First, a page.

Battling The 'Bad Actor' Known As C. Diff.
This article will appear in the upcoming March print issue of Surgical Products.
Every hospital facility has a “bad actor,” says Dr. Mitch Rubinstein.
For The Valley Hospital, a fully-accredited acute care, not-for-profit hospital based in Ridgewood, NJ, that bad actor – a microorganism that causes trouble within a specific hospital facility – is Clostridium difficile. Dr. Rubinstein, the hospital’s Vice President of Medical Affairs, is quick to note the facility employs a comprehensive infection prevention program. However, all of the components that make up that program – hand hygiene, barrier precautions, environmental services practices, the use of appropriate bleach products, among others – aren’t enough to effectively deal with the problem of C. diff at the facility, which holds 451 beds and serves approximately 44,000 people throughout 32 towns in Bergen County.
“We utilize luminescent marking to evaluate our EVS practices and conduct additional training as needed,” says Dr. Rubinstein. “We also have an aggressive antibiotic stewardship program in place – but we believed we could do better with the help of new room disinfection technologies.”
The hospital approached its potential investment in this technology by assembling a committee to properly evaluate available room disinfection options. The committee looked closely at vaporization and other UV technologies before selecting a room disinfection system from Xenex. According to Dr. Rubinstein, the committee eventually determined vaporization technology was too labor intensive for a high-occupancy facility like The Valley Hospital. A key concern throughout the decision-making process was the amount of time it would take for each product to eliminate C. diff. Some called for room treatment times of approximately one hour, but the Xenex device was able to destroy C. diff in less than five minutes.
“As a result of the Xenex room disinfection system, we’ve avoided a lot of infections,” says Dr. Rubinstein.
However, the performance of a particular product or piece of technology cannot be properly evaluated without factoring in the cost of that performance. As a result, when the Xenex system was being considered as a viable investment option, Dr. Rubinstein put together a pro forma that demonstrated the ROI the facility could achieve with the Xenex technology. When weighed against the cost of infections, the pro forma indicated, the price to obtain the devices would be covered if there was even a “modest reduction” in the prevalence of infections at the facility. However, The Valley Hospital has tracked its C. diff infection rate since the start of 2012, and it has seen a 35 percent decrease from the first quarter of 2012 to the fourth quarter of 2013.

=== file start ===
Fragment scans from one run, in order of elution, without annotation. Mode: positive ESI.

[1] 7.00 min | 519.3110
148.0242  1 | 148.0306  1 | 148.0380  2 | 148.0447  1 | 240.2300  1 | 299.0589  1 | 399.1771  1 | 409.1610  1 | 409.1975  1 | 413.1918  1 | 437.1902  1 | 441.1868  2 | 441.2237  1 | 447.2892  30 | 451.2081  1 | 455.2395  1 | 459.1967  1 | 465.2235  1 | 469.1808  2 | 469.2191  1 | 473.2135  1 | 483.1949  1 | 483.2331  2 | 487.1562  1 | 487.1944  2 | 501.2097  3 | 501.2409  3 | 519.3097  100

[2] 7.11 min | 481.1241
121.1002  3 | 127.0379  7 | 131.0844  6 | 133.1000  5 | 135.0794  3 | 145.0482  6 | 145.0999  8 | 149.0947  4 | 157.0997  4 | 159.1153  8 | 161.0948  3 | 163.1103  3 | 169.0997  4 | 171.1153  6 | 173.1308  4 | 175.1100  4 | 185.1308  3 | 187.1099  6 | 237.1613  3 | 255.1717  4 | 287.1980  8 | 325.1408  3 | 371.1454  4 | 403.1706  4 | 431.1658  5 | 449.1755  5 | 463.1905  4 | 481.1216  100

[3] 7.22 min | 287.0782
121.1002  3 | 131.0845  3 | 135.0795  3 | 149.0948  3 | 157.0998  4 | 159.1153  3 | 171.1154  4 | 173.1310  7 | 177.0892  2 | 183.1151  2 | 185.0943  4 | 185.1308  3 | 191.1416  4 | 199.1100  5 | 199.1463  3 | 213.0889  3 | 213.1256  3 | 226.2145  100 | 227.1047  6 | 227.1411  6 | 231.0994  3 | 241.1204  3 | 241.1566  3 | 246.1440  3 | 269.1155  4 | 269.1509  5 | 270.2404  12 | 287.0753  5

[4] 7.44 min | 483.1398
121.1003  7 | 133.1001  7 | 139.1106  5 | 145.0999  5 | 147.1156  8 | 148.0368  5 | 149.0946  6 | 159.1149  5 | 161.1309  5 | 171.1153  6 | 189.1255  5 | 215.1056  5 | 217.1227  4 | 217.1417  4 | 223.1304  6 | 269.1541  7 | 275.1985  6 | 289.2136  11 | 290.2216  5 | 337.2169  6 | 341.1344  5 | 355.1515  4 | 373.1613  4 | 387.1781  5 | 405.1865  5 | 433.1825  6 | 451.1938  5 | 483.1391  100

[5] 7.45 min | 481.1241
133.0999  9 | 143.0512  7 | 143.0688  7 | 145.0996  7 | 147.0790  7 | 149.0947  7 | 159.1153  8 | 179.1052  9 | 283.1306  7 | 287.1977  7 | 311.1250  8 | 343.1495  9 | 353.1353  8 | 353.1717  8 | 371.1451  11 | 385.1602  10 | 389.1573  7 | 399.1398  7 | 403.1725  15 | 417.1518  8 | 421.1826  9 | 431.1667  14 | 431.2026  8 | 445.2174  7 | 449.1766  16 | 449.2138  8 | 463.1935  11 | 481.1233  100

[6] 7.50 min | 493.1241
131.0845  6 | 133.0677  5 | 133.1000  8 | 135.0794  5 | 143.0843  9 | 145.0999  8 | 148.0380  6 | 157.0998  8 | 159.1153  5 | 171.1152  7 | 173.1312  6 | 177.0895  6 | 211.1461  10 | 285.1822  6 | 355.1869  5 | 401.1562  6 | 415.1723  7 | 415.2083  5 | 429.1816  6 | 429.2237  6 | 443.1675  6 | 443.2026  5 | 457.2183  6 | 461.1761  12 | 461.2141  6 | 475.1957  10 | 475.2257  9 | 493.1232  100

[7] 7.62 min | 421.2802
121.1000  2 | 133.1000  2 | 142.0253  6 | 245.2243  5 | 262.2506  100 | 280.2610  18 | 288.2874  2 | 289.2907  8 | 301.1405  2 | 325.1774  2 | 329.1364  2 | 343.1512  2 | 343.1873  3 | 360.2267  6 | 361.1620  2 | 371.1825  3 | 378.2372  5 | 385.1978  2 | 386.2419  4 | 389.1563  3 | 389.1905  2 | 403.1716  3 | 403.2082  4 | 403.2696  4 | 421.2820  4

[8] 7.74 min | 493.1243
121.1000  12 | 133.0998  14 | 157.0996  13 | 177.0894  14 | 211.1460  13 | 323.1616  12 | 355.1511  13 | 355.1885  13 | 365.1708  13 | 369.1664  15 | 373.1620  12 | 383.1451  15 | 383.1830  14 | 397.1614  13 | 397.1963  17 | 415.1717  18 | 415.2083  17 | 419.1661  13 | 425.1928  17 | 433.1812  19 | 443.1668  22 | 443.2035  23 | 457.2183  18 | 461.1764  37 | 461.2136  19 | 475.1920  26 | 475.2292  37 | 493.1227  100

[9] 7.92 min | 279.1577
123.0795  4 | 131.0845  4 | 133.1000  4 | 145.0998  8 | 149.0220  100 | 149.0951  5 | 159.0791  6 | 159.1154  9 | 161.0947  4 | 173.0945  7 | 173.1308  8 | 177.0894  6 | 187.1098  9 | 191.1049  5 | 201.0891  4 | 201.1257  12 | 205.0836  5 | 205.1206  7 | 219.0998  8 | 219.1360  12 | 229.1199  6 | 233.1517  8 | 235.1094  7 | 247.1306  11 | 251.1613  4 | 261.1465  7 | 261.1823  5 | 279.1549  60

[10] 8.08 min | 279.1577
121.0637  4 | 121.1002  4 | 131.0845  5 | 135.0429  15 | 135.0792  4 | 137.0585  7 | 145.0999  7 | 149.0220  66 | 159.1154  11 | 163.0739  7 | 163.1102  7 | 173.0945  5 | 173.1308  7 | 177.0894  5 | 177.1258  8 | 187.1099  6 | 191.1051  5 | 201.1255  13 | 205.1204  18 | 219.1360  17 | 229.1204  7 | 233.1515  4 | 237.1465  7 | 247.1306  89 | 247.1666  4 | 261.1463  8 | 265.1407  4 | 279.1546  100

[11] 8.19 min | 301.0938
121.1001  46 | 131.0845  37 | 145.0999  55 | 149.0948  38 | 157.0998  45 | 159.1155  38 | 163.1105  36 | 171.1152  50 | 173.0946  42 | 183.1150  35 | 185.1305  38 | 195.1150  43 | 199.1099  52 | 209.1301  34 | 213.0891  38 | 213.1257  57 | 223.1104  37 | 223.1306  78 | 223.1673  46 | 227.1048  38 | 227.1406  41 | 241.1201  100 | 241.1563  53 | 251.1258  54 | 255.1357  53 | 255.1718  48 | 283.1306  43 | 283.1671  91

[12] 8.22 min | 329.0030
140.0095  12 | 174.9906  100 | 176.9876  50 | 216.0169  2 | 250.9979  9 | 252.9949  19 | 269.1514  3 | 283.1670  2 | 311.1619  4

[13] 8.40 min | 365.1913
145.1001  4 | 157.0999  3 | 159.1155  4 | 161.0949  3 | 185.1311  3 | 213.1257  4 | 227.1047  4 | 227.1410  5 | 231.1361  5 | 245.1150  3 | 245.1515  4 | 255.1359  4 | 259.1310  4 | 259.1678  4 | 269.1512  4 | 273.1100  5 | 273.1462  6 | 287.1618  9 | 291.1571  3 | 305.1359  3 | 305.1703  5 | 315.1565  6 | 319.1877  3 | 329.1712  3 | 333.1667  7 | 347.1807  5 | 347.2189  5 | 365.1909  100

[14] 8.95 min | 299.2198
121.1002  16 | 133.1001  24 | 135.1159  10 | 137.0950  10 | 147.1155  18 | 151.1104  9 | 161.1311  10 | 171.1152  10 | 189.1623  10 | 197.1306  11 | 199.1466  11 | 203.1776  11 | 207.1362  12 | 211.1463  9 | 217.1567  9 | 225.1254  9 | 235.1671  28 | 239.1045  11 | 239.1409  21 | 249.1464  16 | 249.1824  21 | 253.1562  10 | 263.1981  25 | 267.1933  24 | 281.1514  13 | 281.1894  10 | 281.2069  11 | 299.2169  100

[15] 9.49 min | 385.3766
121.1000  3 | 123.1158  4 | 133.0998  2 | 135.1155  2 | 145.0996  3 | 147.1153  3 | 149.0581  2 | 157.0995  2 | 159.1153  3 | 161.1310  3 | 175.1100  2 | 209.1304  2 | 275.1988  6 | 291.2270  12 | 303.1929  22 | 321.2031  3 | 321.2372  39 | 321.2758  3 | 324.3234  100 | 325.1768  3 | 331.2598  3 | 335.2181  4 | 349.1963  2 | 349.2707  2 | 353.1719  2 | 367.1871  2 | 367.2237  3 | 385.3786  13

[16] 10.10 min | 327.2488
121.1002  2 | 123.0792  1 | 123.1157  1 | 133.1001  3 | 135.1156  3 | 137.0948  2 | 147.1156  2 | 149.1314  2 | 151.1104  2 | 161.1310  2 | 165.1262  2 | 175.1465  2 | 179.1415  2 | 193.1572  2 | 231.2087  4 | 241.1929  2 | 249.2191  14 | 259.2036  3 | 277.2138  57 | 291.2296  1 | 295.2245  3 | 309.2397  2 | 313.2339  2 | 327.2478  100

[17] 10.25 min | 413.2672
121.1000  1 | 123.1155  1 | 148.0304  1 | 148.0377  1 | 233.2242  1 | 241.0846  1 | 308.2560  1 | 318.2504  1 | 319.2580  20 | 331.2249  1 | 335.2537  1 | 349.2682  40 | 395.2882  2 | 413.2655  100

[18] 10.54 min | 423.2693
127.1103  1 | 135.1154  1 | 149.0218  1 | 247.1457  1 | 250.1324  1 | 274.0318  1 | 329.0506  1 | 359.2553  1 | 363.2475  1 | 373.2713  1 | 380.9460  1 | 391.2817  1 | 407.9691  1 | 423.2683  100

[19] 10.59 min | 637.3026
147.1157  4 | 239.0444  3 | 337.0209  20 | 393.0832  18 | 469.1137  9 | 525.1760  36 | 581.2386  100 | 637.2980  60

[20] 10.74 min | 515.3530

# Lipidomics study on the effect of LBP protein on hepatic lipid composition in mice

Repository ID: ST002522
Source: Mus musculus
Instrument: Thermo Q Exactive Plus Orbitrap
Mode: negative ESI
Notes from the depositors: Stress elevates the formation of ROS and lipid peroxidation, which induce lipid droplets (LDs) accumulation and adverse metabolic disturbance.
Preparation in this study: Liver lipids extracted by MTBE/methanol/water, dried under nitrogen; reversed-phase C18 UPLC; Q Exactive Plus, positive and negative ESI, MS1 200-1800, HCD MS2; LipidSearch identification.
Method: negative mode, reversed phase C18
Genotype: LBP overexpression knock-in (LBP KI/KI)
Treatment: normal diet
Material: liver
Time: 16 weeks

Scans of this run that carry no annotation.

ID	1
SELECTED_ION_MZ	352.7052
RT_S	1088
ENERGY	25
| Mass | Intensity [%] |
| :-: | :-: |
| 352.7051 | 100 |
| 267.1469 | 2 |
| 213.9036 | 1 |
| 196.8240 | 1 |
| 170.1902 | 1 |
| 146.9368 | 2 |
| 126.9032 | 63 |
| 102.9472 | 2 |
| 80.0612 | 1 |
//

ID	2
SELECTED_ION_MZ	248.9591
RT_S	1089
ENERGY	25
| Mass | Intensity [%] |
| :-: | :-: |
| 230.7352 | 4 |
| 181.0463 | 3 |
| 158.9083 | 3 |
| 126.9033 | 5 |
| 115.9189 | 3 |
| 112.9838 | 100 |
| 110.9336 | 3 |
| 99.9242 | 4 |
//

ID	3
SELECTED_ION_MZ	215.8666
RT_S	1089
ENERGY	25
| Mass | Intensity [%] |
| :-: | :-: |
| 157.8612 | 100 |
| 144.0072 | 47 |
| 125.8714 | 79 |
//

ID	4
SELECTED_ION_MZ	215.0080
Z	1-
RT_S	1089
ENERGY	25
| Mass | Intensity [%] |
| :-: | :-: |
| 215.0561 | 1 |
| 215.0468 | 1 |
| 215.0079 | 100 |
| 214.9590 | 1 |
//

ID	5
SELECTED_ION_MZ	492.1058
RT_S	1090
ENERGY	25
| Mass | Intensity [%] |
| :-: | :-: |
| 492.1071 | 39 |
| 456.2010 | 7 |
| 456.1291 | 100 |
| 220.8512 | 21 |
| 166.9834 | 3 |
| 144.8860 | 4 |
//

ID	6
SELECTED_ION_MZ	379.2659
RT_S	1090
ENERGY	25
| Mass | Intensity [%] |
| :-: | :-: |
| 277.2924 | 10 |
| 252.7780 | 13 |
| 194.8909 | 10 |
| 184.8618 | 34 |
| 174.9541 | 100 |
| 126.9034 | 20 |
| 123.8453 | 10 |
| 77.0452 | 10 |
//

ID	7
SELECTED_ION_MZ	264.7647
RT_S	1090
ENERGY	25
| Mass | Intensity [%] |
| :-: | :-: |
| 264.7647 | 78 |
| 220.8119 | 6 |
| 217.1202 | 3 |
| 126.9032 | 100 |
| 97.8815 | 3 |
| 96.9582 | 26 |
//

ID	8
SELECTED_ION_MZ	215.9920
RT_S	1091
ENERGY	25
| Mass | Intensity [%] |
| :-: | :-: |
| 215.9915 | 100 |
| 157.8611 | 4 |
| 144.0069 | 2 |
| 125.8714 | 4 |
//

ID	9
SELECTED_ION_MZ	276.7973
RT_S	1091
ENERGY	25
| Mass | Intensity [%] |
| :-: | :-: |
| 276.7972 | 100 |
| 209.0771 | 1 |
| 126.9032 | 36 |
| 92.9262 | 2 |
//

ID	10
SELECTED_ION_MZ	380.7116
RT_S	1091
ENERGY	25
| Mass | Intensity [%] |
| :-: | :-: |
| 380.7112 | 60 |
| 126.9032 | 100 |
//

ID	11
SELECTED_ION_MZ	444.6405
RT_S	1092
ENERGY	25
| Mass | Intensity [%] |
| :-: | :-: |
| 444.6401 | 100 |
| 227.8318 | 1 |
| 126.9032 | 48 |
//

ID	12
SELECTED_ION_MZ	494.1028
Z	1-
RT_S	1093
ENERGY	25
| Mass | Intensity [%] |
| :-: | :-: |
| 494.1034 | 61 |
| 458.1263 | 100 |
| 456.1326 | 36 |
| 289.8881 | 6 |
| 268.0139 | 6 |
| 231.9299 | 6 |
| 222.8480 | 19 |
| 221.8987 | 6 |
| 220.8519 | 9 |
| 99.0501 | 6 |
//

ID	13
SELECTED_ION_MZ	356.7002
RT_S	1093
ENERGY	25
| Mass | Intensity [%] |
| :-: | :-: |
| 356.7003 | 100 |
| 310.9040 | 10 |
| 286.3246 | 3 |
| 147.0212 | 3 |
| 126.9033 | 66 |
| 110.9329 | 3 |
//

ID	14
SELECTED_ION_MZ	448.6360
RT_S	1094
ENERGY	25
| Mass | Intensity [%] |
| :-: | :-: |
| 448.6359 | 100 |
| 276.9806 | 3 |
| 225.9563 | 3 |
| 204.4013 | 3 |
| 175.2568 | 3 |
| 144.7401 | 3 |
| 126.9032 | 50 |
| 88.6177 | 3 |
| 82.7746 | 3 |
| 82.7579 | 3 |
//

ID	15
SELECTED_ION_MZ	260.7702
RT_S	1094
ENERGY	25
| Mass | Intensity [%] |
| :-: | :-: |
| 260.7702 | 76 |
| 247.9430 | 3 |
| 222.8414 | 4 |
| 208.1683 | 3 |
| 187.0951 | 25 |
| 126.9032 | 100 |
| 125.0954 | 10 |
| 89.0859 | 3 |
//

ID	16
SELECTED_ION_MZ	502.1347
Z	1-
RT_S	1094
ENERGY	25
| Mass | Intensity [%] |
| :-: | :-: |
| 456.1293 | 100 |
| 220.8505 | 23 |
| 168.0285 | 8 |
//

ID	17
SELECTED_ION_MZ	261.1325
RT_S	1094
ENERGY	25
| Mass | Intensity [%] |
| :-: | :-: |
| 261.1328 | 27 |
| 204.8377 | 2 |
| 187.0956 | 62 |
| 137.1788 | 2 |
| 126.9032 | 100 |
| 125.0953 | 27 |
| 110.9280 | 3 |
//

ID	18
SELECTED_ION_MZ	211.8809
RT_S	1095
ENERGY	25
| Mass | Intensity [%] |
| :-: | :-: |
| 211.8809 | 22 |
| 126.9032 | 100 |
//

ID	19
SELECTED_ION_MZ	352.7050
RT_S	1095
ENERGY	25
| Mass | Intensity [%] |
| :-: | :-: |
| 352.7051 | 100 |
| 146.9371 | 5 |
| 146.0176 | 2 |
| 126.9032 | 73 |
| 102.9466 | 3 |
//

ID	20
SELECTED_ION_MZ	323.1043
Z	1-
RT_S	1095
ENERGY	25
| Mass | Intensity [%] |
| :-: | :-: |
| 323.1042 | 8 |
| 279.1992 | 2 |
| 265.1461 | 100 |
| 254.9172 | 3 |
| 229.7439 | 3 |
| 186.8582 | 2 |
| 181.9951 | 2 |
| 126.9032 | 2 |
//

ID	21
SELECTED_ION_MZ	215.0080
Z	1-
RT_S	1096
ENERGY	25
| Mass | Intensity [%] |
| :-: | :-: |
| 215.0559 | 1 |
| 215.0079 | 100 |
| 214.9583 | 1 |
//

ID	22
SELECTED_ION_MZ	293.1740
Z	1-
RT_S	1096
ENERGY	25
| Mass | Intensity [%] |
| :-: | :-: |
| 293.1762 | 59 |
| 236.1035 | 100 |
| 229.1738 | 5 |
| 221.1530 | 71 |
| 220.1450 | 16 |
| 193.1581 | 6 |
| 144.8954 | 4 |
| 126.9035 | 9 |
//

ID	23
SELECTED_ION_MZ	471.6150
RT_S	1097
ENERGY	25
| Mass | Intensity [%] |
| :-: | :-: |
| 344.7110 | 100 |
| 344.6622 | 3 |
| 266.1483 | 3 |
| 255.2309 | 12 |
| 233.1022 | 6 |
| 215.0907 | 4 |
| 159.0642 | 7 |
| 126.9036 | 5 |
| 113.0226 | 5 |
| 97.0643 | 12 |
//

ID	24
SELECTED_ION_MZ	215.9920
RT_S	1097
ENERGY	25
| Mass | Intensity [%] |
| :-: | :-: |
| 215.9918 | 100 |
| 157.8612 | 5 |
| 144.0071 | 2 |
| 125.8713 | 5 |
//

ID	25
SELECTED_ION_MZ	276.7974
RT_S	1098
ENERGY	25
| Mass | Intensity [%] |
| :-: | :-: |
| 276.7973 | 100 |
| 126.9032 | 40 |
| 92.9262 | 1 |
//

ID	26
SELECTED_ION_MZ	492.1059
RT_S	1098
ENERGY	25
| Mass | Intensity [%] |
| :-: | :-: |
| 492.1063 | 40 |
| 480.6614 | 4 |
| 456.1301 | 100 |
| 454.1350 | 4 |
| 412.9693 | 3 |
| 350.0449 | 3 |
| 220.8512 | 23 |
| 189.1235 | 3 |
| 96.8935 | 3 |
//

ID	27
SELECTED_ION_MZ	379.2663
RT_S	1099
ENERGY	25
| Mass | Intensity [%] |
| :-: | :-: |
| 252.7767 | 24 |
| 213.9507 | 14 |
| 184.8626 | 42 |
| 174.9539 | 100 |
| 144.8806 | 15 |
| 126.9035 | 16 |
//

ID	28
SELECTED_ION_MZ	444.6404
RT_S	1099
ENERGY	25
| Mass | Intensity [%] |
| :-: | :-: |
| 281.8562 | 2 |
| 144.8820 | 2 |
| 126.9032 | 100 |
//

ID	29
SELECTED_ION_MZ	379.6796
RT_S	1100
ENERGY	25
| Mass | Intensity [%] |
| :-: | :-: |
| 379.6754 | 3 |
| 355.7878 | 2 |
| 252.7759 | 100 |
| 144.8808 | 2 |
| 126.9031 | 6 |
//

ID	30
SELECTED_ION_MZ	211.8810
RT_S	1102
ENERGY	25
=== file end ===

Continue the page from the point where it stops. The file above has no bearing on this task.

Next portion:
“We know that C. diff rates tend to be higher in Q1 but these results demonstrated to us that we clearly had a decrease in C. diff infections when the Xenex devices were used to disinfect our rooms,” says Dr. Rubinstein. “That’s a huge leap forward for patient safety.
“We’ve seen a $120,000 savings over two years,” he continues. “That’s significant and very exciting.”
The decision to purchase five devices was based on a number of factors, including the hospital’s size, number of discharges per day, and other clinical priorities.
“The device only needs 5-10 minutes per room, but we are a high-occupancy hospital,” says Dr. Rubinstein. “(We) recognized that we needed more than one device in order to hit all the rooms we were targeting without significantly adding to our room turnaround time.”
More than anything, however, the hospital made the decision based on the speed and frequency with which the technology could be used.
The Valley Hospital initially focused its efforts on isolation room discharges, the intensive care unit, the cardiac care unit, and operating rooms. As time went on, however, the technology was employed in additional rooms. In order to gain the best possible results from infection prevention efforts, the five devices are now strategically positioned all around the facility for daytime use during terminal room cleans. Furthermore, they are also utilized in the hospital’s emergency department rooms for priority cleans throughout all hours of the day. During the evening, they are used in ORs and special procedure rooms, such as catheter labs and endoscopy suites.
“Semi-private rooms were a challenge, but we worked closely with hospital administration and nurse management to develop a communication system to identify when a room was discharged that needed to be treated with the Xenex device,” says Dr. Rubinstein. “We made sure we had a process in place to quickly vacate the room for treatment without inconveniencing the other patient. And we trained the entire staff to run the devices to ensure that there was always someone available to treat a room.”
Effective communication and teamwork have been critical to the successful implementation of the Xenex devices into the facility’s comprehensive infection prevention program. According to Dr. Rubinstein, the interconnected working relationships between the hospital’s infection control department, EVS department, and Xenex have been incredibly important. Xenex trained the facility’s EVS staff, closely monitored usage and results information, and has maintained consistent involvement over time.
“As a result, and with the success we’ve had, our infection prevention program has the support of the highest levels of our administration and trustees,” he says.
“Infection reduction success doesn’t happen overnight,” Dr. Rubinstein continues. “The hospital has to have a team approach to solving the problem. And you have to use the devices in order for them to be effective.”
Have any thoughts on this article? E-mail me at firstname.lastname@example.org or respond on Twitter @MikeSchmidt_SP.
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